Keeping the Faith, But…
The TNS-ET Mood of the Middle Class survey shows that India is still willing to bet on the Modi horse
Achhe din may not be here yet, but the middle class still believes that Prime Minister Narendra Modi is still the man who can get them there.
In 2014, Modi made history leading the BJP to a single-party majority in the general elections, the first time in 30 years. He rode in on the crest of huge expectations.
Meeting the Indian electorate’s high expectations is well-nigh impossible. Not merely because of the sheer range of demographics, but also because the changes necessary to make good on this promise are complex and difficult. Two years on, going by the TNS-ET Mood of the Middle Class survey, the usually impatient Indian middle class is still betting on the same horse.
The nationwide poll reveals that the urban population, aged 24-50 years, with an annual income ranging from .₹ 3 lakh to .₹ 20 lakh is keeping the faith in the Modi administration — even as they may be less rosyeyed now than when the government was still fresh in office and ‘capable of miracles’.
It would be incorrect to say that the middle class is pinning its hope on Modi simply because there is no viable candidate from the opposition to take his place. A large majority polled sees the Congress holding back the administration’s effor- ts to actualise on its promise of growth, jobs and a better life. But it is also sending out the message loud and clear: Prime Minister Modi needs to do more.
More than serving as a comfort, the poll be a wake-up call to Modi Sarkar. Yes, the middle class still believes that Modi is their man. But it has calibrated its exuberance to the slow pace of change. This section is rewarding the administration with its faith because it sees honest efforts to make a material difference to their lives by engaging on issues that matter to them, and what it sees as an absence of corruption.
Money Doesn’t Live Long
But the reality of the slow pace of change has the danger of eroding this faith. Yes, inflation has been restricted to a single digit. But the money doesn’t stretch much farther than before: food prices are still high, as is the cost of renting. The salaried class feels the pinch on account of lower interest rates on savings, as is evident in their perception about Budget 2016. Nothing hurts like thinning pocket books.
The PM’s big ideas, such as Start Up India, Make in India and Digital India, are yet to show momentum and results in the same way as the 1991 reform succeeded in creating opportunities for a burgeoning middle class. Make in India and Digital India, the two job- and wealth-creating schemes, have been slow on the uptake. The middle class has had little to be overwhelmingly excited about the efforts.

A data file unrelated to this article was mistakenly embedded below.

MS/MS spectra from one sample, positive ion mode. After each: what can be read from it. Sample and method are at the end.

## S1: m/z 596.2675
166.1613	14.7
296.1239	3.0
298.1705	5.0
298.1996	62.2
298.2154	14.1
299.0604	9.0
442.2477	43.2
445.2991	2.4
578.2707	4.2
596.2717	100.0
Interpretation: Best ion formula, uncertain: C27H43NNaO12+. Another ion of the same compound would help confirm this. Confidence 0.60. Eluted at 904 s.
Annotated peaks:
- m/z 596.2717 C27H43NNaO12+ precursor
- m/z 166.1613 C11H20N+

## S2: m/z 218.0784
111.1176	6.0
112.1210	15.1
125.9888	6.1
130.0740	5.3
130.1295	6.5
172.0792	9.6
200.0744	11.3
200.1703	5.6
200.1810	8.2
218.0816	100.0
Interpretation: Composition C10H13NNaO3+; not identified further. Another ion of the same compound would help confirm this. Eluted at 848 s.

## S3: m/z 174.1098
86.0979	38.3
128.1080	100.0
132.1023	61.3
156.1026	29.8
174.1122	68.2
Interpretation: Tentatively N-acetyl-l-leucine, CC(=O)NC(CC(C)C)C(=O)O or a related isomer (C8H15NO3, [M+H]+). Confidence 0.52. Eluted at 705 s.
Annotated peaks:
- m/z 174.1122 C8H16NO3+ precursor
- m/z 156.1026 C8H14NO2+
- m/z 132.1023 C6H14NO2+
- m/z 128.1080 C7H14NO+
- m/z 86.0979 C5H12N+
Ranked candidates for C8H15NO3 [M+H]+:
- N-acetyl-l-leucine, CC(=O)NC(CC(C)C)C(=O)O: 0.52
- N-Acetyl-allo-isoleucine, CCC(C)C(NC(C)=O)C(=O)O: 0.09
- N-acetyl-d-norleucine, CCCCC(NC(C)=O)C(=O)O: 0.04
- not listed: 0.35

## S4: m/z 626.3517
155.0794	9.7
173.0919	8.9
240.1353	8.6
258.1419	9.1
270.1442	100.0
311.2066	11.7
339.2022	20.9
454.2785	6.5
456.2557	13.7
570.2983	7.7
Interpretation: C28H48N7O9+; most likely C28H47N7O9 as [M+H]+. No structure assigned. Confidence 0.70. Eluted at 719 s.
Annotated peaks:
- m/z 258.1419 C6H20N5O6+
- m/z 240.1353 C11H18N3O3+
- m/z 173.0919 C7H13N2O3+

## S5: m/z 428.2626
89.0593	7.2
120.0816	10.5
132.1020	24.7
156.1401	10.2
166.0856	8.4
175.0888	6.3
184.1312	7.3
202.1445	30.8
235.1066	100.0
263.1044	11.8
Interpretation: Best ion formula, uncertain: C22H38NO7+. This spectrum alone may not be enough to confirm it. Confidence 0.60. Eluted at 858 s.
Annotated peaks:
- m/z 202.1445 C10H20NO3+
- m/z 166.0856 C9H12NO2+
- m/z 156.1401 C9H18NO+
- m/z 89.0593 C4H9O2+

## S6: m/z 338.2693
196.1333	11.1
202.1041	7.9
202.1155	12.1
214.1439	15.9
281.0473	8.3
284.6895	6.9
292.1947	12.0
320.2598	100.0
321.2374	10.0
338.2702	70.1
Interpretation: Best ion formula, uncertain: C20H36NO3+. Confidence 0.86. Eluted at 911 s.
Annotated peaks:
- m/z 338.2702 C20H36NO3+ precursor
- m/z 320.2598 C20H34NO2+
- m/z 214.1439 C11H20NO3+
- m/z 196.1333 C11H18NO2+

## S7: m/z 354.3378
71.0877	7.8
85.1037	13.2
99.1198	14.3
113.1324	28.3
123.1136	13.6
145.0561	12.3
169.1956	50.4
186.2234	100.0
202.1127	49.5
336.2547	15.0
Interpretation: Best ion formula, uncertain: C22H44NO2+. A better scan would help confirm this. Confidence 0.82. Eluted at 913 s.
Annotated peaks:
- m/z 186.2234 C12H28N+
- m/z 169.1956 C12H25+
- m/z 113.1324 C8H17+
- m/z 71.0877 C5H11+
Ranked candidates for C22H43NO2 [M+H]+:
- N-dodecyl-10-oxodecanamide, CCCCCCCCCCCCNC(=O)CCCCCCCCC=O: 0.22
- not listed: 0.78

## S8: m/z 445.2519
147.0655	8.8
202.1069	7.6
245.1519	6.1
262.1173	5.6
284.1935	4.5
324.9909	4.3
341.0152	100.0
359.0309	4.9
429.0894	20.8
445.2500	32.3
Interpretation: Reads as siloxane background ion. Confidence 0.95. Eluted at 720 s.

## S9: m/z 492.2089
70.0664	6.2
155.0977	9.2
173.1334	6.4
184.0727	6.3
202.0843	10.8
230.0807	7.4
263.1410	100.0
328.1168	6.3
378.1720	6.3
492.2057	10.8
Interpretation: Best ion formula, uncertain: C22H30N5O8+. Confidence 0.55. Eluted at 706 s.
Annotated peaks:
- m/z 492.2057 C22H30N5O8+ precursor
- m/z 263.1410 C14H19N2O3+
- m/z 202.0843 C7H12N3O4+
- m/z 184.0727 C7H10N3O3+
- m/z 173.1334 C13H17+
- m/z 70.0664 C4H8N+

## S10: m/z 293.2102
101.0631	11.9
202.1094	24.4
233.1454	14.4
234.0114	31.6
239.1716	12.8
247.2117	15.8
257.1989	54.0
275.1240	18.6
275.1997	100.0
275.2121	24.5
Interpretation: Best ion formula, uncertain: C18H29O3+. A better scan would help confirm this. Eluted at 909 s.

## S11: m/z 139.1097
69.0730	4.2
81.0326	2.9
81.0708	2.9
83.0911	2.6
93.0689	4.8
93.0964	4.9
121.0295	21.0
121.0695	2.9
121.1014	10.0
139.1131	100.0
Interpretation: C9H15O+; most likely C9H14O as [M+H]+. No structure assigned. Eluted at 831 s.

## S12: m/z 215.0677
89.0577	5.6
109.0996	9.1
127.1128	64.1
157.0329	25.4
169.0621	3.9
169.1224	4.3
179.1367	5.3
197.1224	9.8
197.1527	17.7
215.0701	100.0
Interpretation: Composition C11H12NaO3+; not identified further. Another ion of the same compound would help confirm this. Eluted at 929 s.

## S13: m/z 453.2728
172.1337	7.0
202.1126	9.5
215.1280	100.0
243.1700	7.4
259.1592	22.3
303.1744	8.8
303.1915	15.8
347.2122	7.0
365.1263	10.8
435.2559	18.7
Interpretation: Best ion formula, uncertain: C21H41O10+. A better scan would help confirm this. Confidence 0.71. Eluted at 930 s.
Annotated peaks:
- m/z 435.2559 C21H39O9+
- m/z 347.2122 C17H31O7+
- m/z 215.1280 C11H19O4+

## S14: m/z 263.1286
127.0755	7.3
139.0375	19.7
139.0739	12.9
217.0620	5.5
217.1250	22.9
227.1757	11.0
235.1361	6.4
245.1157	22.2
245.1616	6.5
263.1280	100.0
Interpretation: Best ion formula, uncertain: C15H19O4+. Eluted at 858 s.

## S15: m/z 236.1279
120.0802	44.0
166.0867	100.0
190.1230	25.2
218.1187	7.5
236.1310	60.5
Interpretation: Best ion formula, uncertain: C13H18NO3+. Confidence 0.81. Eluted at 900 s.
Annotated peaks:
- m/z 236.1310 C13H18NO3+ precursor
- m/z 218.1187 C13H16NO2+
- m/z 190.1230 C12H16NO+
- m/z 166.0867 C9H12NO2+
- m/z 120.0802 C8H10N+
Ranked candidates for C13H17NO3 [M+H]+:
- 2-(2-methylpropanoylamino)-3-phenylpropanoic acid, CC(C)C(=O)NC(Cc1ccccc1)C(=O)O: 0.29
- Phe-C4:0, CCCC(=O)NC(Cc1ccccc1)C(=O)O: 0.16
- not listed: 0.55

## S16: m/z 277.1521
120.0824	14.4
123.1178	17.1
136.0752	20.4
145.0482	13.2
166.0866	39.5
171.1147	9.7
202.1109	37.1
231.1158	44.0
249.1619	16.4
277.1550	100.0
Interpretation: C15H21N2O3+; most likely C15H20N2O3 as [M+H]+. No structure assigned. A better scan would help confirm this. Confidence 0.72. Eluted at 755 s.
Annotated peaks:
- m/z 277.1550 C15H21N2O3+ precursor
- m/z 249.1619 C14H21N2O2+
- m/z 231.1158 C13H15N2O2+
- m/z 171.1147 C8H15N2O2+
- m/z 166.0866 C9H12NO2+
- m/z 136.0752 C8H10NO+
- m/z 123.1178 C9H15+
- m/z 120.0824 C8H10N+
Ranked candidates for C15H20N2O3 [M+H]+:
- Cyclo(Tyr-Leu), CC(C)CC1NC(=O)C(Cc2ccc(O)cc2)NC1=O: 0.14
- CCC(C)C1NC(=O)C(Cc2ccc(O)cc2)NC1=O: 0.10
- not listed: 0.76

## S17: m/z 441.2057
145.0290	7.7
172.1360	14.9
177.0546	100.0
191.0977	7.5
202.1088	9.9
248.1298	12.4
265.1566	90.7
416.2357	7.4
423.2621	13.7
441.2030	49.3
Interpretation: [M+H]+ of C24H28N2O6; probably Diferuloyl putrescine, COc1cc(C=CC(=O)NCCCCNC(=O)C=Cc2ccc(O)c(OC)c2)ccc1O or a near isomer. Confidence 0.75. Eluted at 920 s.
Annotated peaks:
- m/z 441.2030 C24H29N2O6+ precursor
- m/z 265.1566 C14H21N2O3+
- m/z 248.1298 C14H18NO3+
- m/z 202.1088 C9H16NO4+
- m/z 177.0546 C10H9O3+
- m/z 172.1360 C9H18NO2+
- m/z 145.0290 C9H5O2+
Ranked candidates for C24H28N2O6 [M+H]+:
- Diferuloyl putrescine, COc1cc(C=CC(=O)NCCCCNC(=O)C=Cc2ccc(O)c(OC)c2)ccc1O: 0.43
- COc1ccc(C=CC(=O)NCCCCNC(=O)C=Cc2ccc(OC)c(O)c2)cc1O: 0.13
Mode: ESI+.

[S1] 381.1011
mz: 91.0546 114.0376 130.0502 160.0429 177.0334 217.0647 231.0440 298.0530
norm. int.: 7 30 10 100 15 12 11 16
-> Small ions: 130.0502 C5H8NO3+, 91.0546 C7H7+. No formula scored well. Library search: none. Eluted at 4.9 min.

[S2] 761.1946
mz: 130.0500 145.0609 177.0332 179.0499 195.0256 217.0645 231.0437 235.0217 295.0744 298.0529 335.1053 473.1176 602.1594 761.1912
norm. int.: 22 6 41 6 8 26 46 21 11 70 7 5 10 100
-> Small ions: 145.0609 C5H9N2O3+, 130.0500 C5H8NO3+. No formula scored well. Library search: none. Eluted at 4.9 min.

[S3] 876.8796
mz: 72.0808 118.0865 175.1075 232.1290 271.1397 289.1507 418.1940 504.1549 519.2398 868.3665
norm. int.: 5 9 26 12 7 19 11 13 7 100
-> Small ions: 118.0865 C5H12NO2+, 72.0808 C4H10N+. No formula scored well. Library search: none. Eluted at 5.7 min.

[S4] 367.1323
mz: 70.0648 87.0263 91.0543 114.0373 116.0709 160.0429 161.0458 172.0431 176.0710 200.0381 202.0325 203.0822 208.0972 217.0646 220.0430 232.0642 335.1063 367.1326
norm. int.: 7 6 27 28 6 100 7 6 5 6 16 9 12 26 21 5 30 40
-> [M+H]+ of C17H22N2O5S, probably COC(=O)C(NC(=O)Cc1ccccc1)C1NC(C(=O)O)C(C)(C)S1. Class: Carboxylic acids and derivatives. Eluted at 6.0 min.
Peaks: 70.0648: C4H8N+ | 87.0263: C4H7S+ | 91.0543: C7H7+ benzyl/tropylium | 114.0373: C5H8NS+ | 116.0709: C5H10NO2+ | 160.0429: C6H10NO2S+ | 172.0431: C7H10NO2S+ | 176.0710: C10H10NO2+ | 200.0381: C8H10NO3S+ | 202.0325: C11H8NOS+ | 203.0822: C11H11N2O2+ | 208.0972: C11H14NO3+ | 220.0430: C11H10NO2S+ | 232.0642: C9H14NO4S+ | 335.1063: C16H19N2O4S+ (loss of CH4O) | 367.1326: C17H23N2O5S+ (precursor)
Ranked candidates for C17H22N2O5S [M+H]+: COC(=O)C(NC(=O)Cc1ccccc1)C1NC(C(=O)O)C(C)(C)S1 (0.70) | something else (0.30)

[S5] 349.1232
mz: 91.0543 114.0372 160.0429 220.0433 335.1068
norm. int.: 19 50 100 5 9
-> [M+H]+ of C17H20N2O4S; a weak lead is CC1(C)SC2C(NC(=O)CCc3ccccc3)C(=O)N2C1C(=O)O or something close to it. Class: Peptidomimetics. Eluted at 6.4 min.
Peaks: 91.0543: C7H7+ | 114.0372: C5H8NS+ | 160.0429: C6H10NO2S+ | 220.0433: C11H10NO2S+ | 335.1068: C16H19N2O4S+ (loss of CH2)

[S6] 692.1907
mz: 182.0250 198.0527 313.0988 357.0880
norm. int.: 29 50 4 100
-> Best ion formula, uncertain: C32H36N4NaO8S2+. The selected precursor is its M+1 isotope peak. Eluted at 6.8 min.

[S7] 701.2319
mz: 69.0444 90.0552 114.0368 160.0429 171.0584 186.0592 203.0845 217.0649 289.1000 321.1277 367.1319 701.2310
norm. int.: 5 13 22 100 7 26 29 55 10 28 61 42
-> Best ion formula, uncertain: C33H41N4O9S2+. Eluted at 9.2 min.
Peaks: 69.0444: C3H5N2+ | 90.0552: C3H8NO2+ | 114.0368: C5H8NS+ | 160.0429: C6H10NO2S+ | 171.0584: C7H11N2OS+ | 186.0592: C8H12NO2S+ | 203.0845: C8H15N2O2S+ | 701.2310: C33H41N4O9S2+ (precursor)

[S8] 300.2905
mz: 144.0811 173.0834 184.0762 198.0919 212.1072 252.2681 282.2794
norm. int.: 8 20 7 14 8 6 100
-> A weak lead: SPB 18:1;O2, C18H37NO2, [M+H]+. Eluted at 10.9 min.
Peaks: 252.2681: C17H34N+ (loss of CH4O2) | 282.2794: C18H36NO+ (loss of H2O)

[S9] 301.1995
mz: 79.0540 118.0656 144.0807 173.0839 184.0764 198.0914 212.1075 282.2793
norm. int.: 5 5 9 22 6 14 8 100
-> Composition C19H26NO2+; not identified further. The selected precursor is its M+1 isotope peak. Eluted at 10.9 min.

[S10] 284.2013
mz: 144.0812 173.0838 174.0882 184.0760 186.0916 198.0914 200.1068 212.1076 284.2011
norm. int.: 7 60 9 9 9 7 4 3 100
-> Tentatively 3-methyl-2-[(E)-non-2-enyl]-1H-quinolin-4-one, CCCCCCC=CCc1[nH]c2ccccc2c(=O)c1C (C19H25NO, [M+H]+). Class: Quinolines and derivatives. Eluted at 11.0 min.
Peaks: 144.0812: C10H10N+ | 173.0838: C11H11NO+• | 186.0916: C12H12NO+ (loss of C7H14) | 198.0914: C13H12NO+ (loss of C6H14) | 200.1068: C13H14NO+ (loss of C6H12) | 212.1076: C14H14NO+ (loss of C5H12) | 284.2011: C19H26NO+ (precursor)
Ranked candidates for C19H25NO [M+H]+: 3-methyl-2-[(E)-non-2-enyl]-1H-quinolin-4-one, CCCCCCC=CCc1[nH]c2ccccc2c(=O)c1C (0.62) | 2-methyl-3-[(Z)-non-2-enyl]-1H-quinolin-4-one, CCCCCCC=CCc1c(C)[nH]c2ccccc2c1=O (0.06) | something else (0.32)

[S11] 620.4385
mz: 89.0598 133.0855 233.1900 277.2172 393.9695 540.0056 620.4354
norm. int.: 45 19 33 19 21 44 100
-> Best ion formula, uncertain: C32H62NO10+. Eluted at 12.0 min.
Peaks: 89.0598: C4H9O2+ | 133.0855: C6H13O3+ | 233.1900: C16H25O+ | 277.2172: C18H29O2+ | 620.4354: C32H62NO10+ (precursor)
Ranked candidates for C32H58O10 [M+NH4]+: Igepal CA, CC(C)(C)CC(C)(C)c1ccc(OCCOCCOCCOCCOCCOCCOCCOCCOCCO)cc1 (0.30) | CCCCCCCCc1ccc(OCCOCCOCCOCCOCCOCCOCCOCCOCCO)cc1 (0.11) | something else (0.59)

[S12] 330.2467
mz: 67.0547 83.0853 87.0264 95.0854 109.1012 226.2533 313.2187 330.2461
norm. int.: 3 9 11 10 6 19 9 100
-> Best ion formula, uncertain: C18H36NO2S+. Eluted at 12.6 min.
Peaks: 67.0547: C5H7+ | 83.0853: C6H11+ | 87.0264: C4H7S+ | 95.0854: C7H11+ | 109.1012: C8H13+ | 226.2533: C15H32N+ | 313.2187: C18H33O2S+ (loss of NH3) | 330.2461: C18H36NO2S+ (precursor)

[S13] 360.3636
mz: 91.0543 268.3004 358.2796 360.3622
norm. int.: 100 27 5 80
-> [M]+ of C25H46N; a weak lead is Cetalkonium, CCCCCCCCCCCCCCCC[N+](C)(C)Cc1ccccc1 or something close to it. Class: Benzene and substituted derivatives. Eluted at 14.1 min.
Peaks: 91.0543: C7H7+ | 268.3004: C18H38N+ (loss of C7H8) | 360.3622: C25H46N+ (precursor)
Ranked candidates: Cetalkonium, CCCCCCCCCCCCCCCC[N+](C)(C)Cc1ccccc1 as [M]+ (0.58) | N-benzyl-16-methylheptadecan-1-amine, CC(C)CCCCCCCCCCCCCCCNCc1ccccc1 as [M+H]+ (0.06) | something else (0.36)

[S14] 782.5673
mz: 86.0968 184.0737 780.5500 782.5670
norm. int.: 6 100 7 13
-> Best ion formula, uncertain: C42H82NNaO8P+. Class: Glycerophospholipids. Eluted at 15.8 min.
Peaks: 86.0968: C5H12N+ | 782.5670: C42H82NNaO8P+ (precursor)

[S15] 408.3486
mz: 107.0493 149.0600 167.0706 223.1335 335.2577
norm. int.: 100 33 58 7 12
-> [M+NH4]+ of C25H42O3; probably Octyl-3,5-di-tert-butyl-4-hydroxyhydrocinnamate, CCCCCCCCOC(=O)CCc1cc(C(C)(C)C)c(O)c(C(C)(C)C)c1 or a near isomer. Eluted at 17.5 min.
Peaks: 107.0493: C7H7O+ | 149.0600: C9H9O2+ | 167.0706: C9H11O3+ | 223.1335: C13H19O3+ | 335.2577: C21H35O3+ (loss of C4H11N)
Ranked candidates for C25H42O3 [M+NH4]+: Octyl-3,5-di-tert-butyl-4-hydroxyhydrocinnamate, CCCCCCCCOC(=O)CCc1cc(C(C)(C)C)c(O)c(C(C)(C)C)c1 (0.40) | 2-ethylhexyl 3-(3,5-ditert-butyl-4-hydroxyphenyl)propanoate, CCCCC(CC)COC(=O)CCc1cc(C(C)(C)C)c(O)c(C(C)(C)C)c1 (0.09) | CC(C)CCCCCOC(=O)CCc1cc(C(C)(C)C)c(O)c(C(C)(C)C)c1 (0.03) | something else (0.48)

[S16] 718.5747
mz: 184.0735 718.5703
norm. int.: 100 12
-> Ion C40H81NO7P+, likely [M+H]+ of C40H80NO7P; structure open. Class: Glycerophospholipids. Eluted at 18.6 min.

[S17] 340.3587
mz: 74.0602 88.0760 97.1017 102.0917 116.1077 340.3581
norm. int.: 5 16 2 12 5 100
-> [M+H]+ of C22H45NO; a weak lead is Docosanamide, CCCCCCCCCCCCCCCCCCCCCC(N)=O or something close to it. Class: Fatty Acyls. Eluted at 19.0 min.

Yes, the possibilities of dramatic change and the unleashing of opportunities were easier as India moved from a closed to a liberalised economy. It is tougher to have the same dramatic impact now, especially gi- ven the state of the global economy. But tell that to the man who earns .₹ 25,000 a month, with two children in private school. How long before he moves from the ‘satisfied’ to ‘somewhat dissatisfied’ column if things don’t improve for him?
On August 15, 2014, when the PM spoke of cleanliness from the ramparts of the Red Fort, he addressed the unspoken complaint of the many Indians. The Swachh Bharat campaign, which sought to turn cleanliness into a national mission, gave voice to the hope of many that they, too, would one day soon live in a country that was clean like Singapore, or Europe — a developed country.
For the urban middle class, Swachh Bharat is not about toilets but about clean streets and parks, the garbage being cleared on time, clean air and water. The administration’s continued engagement on these issues is evident in the overwhelming endorsement for Swachh Bharat. But efforts have to be stepped up. It is difficult to be hopeful when it is to- ugh to breathe.
The controversies that have dotted the two years bother the middle class — not because it is concerned with the sum and substance of these controversies but because they see these to be distractions from the ‘real business’ of creating jobs and improving lives.
A Better Tomorrow
The middle class is being patient. For them, the promise of a better tomorrow for themselves and their children is crucial. And they still believe that the Modi administration is working to create jobs and wealth for them, and that the future will be brighter. Such faith should spur the administration into action.
It should push the administration to take action against big-ticket offenders and those who seek to corner the promise of ‘achhe din’ for a few. Modi and his government have nearly three years to show that the middle class was not wrong to vote them in to government, and not wrong to still keep the faith.
Snapshot of a nation